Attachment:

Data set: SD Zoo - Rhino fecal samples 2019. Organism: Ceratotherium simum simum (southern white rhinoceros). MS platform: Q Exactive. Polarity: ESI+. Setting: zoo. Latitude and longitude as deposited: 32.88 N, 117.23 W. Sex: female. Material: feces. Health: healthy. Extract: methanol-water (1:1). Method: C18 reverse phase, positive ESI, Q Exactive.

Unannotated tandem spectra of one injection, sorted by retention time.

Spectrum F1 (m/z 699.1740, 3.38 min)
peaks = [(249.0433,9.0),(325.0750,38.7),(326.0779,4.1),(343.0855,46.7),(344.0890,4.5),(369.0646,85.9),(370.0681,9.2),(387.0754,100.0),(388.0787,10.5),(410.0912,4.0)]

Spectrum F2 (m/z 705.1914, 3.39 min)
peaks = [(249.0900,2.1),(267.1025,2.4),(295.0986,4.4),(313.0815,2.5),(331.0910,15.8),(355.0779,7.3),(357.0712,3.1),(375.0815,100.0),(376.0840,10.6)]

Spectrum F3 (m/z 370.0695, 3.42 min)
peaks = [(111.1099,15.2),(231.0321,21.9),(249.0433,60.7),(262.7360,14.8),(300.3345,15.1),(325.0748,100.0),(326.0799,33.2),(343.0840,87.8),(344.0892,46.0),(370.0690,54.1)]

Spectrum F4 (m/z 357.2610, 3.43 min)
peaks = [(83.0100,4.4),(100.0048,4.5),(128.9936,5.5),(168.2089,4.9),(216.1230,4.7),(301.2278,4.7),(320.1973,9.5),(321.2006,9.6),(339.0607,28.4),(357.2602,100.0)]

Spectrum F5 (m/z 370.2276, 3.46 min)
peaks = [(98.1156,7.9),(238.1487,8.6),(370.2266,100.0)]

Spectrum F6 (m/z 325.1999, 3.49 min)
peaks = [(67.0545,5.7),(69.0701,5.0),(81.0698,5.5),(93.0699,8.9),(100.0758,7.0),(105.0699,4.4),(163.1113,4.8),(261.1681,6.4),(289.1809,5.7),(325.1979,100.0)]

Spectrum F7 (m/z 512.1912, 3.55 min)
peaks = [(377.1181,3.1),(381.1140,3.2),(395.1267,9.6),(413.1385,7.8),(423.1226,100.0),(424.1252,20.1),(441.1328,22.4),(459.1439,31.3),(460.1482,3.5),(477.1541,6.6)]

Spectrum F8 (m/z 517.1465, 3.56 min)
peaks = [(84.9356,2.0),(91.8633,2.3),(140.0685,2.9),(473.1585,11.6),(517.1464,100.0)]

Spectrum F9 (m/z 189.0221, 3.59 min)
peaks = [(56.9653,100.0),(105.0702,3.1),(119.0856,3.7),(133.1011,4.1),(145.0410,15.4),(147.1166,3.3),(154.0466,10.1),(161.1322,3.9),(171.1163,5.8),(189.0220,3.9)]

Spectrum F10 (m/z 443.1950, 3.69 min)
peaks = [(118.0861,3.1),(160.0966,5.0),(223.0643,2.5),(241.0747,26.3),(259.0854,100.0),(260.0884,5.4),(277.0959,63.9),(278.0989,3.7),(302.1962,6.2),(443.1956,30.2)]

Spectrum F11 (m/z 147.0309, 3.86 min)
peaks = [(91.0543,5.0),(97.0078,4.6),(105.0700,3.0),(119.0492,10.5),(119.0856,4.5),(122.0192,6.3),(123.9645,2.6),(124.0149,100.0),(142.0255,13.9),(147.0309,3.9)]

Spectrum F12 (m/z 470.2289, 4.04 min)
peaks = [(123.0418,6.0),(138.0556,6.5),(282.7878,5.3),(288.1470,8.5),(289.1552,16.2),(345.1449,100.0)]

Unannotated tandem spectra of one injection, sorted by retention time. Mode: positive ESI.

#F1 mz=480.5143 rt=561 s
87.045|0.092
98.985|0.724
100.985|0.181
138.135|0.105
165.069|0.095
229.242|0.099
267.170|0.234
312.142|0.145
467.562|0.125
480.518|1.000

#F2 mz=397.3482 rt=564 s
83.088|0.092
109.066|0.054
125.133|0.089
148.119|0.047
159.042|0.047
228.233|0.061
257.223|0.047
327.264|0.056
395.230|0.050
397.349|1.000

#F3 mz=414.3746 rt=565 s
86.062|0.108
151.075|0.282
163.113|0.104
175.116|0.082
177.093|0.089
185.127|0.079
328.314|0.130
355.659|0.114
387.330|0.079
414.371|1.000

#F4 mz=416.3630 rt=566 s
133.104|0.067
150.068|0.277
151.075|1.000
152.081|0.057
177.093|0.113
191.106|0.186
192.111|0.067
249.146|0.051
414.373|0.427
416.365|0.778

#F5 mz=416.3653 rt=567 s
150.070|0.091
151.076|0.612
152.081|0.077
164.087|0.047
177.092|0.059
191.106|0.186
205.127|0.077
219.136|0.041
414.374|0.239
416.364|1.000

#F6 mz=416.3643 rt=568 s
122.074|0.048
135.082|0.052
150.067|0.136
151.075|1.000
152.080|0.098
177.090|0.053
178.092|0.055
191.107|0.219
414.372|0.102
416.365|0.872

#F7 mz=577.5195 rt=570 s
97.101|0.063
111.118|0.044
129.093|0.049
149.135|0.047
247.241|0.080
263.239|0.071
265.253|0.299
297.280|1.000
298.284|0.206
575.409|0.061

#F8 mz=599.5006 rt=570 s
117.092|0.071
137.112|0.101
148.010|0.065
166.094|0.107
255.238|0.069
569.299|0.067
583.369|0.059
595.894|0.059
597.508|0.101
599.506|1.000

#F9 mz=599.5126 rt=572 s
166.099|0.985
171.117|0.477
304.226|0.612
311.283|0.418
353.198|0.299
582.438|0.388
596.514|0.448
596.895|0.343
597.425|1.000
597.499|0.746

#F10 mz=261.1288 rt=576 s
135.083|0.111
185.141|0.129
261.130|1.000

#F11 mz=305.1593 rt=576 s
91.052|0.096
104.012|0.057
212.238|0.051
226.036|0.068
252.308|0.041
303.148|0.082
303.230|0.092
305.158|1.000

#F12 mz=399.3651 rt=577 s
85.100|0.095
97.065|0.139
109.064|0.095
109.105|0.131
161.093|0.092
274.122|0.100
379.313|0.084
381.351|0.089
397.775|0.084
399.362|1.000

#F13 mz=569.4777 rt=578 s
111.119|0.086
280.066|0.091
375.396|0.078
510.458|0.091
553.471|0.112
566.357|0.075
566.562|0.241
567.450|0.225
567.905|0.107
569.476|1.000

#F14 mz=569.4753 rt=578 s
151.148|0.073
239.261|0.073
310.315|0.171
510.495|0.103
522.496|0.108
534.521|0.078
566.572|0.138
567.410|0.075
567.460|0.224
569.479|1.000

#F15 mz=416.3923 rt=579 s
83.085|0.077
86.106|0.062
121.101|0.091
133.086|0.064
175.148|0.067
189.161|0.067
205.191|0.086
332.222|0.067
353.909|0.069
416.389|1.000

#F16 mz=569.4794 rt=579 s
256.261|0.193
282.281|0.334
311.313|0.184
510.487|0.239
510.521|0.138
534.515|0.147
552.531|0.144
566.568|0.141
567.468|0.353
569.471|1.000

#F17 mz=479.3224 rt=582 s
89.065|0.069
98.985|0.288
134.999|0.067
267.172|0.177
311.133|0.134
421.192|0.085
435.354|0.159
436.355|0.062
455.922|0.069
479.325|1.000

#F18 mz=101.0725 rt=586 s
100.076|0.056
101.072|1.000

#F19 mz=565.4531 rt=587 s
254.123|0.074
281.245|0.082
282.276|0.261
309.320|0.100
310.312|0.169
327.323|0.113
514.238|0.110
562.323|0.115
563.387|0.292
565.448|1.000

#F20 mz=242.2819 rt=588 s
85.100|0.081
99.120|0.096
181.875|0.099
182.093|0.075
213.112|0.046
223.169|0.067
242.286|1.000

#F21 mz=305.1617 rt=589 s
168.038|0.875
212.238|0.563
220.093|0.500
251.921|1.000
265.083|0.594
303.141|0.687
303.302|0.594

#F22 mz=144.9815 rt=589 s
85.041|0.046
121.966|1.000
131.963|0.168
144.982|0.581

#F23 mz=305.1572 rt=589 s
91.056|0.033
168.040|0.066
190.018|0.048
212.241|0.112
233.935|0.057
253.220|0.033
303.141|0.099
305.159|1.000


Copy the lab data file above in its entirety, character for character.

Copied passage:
Data set: SD Zoo - Rhino fecal samples 2019. Organism: Ceratotherium simum simum (southern white rhinoceros). MS platform: Q Exactive. Polarity: ESI+. Setting: zoo. Latitude and longitude as deposited: 32.88 N, 117.23 W. Sex: female. Material: feces. Health: healthy. Extract: methanol-water (1:1). Method: C18 reverse phase, positive ESI, Q Exactive.

Unannotated tandem spectra of one injection, sorted by retention time.

Spectrum F1 (m/z 699.1740, 3.38 min)
peaks = [(249.0433,9.0),(325.0750,38.7),(326.0779,4.1),(343.0855,46.7),(344.0890,4.5),(369.0646,85.9),(370.0681,9.2),(387.0754,100.0),(388.0787,10.5),(410.0912,4.0)]

Spectrum F2 (m/z 705.1914, 3.39 min)
peaks = [(249.0900,2.1),(267.1025,2.4),(295.0986,4.4),(313.0815,2.5),(331.0910,15.8),(355.0779,7.3),(357.0712,3.1),(375.0815,100.0),(376.0840,10.6)]

Spectrum F3 (m/z 370.0695, 3.42 min)
peaks = [(111.1099,15.2),(231.0321,21.9),(249.0433,60.7),(262.7360,14.8),(300.3345,15.1),(325.0748,100.0),(326.0799,33.2),(343.0840,87.8),(344.0892,46.0),(370.0690,54.1)]

Spectrum F4 (m/z 357.2610, 3.43 min)
peaks = [(83.0100,4.4),(100.0048,4.5),(128.9936,5.5),(168.2089,4.9),(216.1230,4.7),(301.2278,4.7),(320.1973,9.5),(321.2006,9.6),(339.0607,28.4),(357.2602,100.0)]

Spectrum F5 (m/z 370.2276, 3.46 min)
peaks = [(98.1156,7.9),(238.1487,8.6),(370.2266,100.0)]

Spectrum F6 (m/z 325.1999, 3.49 min)
peaks = [(67.0545,5.7),(69.0701,5.0),(81.0698,5.5),(93.0699,8.9),(100.0758,7.0),(105.0699,4.4),(163.1113,4.8),(261.1681,6.4),(289.1809,5.7),(325.1979,100.0)]

Spectrum F7 (m/z 512.1912, 3.55 min)
peaks = [(377.1181,3.1),(381.1140,3.2),(395.1267,9.6),(413.1385,7.8),(423.1226,100.0),(424.1252,20.1),(441.1328,22.4),(459.1439,31.3),(460.1482,3.5),(477.1541,6.6)]

Spectrum F8 (m/z 517.1465, 3.56 min)
peaks = [(84.9356,2.0),(91.8633,2.3),(140.0685,2.9),(473.1585,11.6),(517.1464,100.0)]

Spectrum F9 (m/z 189.0221, 3.59 min)
peaks = [(56.9653,100.0),(105.0702,3.1),(119.0856,3.7),(133.1011,4.1),(145.0410,15.4),(147.1166,3.3),(154.0466,10.1),(161.1322,3.9),(171.1163,5.8),(189.0220,3.9)]

Spectrum F10 (m/z 443.1950, 3.69 min)
peaks = [(118.0861,3.1),(160.0966,5.0),(223.0643,2.5),(241.0747,26.3),(259.0854,100.0),(260.0884,5.4),(277.0959,63.9),(278.0989,3.7),(302.1962,6.2),(443.1956,30.2)]

Spectrum F11 (m/z 147.0309, 3.86 min)
peaks = [(91.0543,5.0),(97.0078,4.6),(105.0700,3.0),(119.0492,10.5),(119.0856,4.5),(122.0192,6.3),(123.9645,2.6),(124.0149,100.0),(142.0255,13.9),(147.0309,3.9)]

Spectrum F12 (m/z 470.2289, 4.04 min)
peaks = [(123.0418,6.0),(138.0556,6.5),(282.7878,5.3),(288.1470,8.5),(289.1552,16.2),(345.1449,100.0)]

Unannotated tandem spectra of one injection, sorted by retention time. Mode: positive ESI.

#F1 mz=480.5143 rt=561 s
87.045|0.092
98.985|0.724
100.985|0.181
138.135|0.105
165.069|0.095
229.242|0.099
267.170|0.234
312.142|0.145
467.562|0.125
480.518|1.000

#F2 mz=397.3482 rt=564 s
83.088|0.092
109.066|0.054
125.133|0.089
148.119|0.047
159.042|0.047
228.233|0.061
257.223|0.047
327.264|0.056
395.230|0.050
397.349|1.000

#F3 mz=414.3746 rt=565 s
86.062|0.108
151.075|0.282
163.113|0.104
175.116|0.082
177.093|0.089
185.127|0.079
328.314|0.130
355.659|0.114
387.330|0.079
414.371|1.000

#F4 mz=416.3630 rt=566 s
133.104|0.067
150.068|0.277
151.075|1.000
152.081|0.057
177.093|0.113
191.106|0.186
192.111|0.067
249.146|0.051
414.373|0.427
416.365|0.778

#F5 mz=416.3653 rt=567 s
150.070|0.091
151.076|0.612
152.081|0.077
164.087|0.047
177.092|0.059
191.106|0.186
205.127|0.077
219.136|0.041
414.374|0.239
416.364|1.000

#F6 mz=416.3643 rt=568 s
122.074|0.048
135.082|0.052
150.067|0.136
151.075|1.000
152.080|0.098
177.090|0.053
178.092|0.055
191.107|0.219
414.372|0.102
416.365|0.872

#F7 mz=577.5195 rt=570 s
97.101|0.063
111.118|0.044
129.093|0.049
149.135|0.047
247.241|0.080
263.239|0.071
265.253|0.299
297.280|1.000
298.284|0.206
575.409|0.061

#F8 mz=599.5006 rt=570 s
117.092|0.071
137.112|0.101
148.010|0.065
166.094|0.107
255.238|0.069
569.299|0.067
583.369|0.059
595.894|0.059
597.508|0.101
599.506|1.000

#F9 mz=599.5126 rt=572 s
166.099|0.985
171.117|0.477
304.226|0.612
311.283|0.418
353.198|0.299
582.438|0.388
596.514|0.448
596.895|0.343
597.425|1.000
597.499|0.746

#F10 mz=261.1288 rt=576 s
135.083|0.111
185.141|0.129
261.130|1.000

#F11 mz=305.1593 rt=576 s
91.052|0.096
104.012|0.057
212.238|0.051
226.036|0.068
252.308|0.041
303.148|0.082
303.230|0.092
305.158|1.000

#F12 mz=399.3651 rt=577 s
85.100|0.095
97.065|0.139
109.064|0.095
109.105|0.131
161.093|0.092
274.122|0.100
379.313|0.084
381.351|0.089
397.775|0.084
399.362|1.000

#F13 mz=569.4777 rt=578 s
111.119|0.086
280.066|0.091
375.396|0.078
510.458|0.091
553.471|0.112
566.357|0.075
566.562|0.241
567.450|0.225
567.905|0.107
569.476|1.000

#F14 mz=569.4753 rt=578 s
151.148|0.073
239.261|0.073
310.315|0.171
510.495|0.103
522.496|0.108
534.521|0.078
566.572|0.138
567.410|0.075
567.460|0.224
569.479|1.000

#F15 mz=416.3923 rt=579 s
83.085|0.077
86.106|0.062
121.101|0.091
133.086|0.064
175.148|0.067
189.161|0.067
205.191|0.086
332.222|0.067
353.909|0.069
416.389|1.000

#F16 mz=569.4794 rt=579 s
256.261|0.193
282.281|0.334
311.313|0.184
510.487|0.239
510.521|0.138
534.515|0.147
552.531|0.144
566.568|0.141
567.468|0.353
569.471|1.000

#F17 mz=479.3224 rt=582 s
89.065|0.069
98.985|0.288
134.999|0.067
267.172|0.177
311.133|0.134
421.192|0.085
435.354|0.159
436.355|0.062
455.922|0.069
479.325|1.000

#F18 mz=101.0725 rt=586 s
100.076|0.056
101.072|1.000

#F19 mz=565.4531 rt=587 s
254.123|0.074
281.245|0.082
282.276|0.261
309.320|0.100
310.312|0.169
327.323|0.113
514.238|0.110
562.323|0.115
563.387|0.292
565.448|1.000

#F20 mz=242.2819 rt=588 s
85.100|0.081
99.120|0.096
181.875|0.099
182.093|0.075
213.112|0.046
223.169|0.067
242.286|1.000

#F21 mz=305.1617 rt=589 s
168.038|0.875
212.238|0.563
220.093|0.500
251.921|1.000
265.083|0.594
303.141|0.687
303.302|0.594

#F22 mz=144.9815 rt=589 s
85.041|0.046
121.966|1.000
131.963|0.168
144.982|0.581

#F23 mz=305.1572 rt=589 s
91.056|0.033
168.040|0.066
190.018|0.048
212.241|0.112
233.935|0.057
253.220|0.033
303.141|0.099
305.159|1.000